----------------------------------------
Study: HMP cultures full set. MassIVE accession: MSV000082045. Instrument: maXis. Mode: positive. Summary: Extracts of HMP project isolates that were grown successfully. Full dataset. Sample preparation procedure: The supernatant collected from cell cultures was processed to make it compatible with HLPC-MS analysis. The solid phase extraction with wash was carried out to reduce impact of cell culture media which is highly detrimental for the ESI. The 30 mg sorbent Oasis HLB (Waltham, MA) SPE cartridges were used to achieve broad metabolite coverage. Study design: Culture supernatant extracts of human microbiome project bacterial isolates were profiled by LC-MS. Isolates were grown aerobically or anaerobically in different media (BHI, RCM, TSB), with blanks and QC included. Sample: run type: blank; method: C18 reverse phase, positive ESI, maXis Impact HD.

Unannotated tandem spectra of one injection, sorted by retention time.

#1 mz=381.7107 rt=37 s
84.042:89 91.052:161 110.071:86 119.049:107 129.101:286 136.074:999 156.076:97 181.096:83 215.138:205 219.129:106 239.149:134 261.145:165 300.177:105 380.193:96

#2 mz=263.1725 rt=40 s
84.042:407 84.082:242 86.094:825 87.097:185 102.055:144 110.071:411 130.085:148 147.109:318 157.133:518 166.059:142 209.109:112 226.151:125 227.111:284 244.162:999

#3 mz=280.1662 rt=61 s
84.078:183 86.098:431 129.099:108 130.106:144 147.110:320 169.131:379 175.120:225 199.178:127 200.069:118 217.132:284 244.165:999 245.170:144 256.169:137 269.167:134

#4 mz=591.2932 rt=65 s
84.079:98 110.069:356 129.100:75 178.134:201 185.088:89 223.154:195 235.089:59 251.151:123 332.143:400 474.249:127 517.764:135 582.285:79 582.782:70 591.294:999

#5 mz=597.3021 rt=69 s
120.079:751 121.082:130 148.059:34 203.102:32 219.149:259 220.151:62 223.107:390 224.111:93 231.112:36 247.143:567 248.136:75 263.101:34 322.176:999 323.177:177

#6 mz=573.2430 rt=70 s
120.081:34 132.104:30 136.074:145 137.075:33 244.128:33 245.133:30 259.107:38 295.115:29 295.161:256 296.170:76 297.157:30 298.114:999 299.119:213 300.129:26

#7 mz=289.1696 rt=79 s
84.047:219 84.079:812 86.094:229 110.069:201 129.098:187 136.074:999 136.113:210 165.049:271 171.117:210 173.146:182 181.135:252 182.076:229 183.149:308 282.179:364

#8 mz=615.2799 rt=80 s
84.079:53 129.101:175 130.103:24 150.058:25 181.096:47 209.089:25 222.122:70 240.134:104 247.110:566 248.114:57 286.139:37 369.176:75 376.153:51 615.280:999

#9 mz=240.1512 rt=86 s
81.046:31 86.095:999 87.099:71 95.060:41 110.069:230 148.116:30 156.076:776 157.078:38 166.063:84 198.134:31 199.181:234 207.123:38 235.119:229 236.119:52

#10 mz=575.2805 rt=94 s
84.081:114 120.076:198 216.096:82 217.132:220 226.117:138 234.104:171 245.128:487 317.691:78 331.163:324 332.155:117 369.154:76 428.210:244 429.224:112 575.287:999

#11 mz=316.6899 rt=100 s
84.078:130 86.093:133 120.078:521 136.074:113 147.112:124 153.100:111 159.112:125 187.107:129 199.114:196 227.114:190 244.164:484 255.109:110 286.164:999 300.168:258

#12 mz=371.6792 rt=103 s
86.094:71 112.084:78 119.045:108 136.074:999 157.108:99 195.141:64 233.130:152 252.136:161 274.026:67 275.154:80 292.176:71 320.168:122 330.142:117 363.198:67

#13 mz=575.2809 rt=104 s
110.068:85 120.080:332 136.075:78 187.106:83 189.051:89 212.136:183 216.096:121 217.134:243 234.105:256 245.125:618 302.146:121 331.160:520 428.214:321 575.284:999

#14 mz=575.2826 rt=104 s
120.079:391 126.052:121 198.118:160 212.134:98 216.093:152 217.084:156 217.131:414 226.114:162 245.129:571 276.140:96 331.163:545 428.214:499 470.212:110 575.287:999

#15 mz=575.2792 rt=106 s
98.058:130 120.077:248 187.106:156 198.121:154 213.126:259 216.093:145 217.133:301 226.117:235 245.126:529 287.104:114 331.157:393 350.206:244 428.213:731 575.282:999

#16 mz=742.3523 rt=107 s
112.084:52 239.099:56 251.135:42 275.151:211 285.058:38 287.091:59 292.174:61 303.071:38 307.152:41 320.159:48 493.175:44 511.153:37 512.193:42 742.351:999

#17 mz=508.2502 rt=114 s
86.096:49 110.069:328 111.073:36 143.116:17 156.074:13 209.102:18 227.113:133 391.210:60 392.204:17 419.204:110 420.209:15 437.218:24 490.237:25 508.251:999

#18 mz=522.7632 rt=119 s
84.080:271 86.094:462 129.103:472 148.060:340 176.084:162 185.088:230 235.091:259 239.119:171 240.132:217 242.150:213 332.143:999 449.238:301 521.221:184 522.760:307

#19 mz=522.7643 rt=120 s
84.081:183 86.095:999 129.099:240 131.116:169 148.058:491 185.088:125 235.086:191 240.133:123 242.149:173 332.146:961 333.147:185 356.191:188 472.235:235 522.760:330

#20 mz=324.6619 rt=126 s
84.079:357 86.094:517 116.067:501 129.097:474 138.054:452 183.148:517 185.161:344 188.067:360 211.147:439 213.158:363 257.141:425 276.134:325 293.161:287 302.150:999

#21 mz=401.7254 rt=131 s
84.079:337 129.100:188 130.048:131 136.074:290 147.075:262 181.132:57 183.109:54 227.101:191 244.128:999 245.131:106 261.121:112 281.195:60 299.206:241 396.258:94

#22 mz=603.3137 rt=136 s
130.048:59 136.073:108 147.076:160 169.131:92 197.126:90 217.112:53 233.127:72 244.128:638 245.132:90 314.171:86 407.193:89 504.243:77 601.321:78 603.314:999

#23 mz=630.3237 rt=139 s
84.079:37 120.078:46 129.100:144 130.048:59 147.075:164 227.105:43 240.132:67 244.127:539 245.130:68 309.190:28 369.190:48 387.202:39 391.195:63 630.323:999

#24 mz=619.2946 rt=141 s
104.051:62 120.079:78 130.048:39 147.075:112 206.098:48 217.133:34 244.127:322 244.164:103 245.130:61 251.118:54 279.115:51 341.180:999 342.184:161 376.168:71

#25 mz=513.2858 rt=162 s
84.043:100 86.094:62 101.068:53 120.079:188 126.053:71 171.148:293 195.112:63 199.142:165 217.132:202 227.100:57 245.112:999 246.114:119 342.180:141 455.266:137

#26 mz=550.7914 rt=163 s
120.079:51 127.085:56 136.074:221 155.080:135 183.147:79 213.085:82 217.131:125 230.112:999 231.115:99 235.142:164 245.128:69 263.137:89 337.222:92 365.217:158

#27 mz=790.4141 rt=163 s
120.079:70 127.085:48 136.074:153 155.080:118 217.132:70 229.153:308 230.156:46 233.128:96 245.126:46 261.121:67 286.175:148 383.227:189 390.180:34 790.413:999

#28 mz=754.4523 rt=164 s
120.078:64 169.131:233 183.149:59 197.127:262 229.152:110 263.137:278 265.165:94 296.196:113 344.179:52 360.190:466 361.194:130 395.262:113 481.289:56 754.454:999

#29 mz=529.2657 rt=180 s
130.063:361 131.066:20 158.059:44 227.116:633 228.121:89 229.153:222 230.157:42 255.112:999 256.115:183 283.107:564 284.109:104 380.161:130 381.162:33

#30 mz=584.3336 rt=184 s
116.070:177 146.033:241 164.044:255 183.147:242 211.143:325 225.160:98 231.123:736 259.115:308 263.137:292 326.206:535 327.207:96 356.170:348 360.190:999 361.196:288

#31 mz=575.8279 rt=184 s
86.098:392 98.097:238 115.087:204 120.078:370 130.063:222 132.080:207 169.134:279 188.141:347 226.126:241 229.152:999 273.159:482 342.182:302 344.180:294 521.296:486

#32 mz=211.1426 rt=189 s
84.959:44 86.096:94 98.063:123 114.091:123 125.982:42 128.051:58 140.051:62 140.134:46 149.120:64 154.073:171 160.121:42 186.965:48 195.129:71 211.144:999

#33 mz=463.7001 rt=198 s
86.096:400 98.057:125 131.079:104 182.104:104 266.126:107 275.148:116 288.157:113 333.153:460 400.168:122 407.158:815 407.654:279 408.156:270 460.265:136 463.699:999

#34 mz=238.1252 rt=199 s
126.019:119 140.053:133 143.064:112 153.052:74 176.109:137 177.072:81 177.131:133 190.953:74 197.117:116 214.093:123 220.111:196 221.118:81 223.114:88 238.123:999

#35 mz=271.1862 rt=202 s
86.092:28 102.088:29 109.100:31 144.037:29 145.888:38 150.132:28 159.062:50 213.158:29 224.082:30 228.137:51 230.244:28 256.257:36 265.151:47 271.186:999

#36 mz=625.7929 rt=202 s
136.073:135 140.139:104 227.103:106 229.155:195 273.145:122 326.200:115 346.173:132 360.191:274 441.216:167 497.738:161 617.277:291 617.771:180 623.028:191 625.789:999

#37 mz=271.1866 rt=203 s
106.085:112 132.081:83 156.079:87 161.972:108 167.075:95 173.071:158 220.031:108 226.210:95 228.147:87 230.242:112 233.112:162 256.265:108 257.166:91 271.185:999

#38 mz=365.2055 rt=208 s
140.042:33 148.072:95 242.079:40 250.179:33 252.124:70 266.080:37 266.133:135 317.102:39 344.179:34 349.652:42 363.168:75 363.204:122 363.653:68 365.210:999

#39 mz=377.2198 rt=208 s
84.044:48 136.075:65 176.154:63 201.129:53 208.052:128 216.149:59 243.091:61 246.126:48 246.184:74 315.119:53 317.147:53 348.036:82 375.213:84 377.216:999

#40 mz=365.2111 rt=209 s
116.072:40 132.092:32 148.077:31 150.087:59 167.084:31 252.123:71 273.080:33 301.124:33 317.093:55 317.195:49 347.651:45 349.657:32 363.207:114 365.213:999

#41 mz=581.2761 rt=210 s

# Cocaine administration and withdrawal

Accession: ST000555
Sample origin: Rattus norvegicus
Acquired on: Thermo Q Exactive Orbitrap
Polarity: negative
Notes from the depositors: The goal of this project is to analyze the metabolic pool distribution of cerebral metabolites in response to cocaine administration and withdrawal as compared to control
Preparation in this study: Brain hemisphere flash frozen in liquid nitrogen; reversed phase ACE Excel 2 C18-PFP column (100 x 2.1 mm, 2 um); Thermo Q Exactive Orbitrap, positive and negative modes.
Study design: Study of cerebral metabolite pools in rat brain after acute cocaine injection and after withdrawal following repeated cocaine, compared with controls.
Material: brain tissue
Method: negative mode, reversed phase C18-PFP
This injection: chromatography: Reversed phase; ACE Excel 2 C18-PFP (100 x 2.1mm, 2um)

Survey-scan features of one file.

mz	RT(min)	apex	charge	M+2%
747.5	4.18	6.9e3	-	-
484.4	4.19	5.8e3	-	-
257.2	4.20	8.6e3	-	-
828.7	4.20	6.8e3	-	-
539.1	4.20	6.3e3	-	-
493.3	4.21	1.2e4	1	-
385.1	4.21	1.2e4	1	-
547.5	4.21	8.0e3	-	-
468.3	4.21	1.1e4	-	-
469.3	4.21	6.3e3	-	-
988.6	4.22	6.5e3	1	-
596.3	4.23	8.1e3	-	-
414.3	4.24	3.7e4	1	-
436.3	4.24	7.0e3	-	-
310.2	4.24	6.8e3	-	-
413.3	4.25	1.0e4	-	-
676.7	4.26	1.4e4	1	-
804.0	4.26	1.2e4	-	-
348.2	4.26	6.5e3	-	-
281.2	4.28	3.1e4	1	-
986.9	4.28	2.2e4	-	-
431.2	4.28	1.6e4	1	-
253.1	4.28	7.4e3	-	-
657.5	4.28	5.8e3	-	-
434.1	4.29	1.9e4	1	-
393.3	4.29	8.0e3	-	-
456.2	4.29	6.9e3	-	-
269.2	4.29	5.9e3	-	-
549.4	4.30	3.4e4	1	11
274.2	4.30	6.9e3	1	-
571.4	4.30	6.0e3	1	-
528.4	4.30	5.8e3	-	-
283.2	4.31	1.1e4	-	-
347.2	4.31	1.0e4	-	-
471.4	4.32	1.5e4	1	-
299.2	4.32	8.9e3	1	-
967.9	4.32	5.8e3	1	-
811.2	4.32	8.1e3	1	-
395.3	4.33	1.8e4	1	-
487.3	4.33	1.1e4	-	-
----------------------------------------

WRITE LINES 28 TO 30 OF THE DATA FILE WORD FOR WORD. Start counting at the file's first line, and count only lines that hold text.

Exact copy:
110.068:85 120.080:332 136.075:78 187.106:83 189.051:89 212.136:183 216.096:121 217.134:243 234.105:256 245.125:618 302.146:121 331.160:520 428.214:321 575.284:999

#14 mz=575.2826 rt=104 s
120.079:391 126.052:121 198.118:160 212.134:98 216.093:152 217.084:156 217.131:414 226.114:162 245.129:571 276.140:96 331.163:545 428.214:499 470.212:110 575.287:999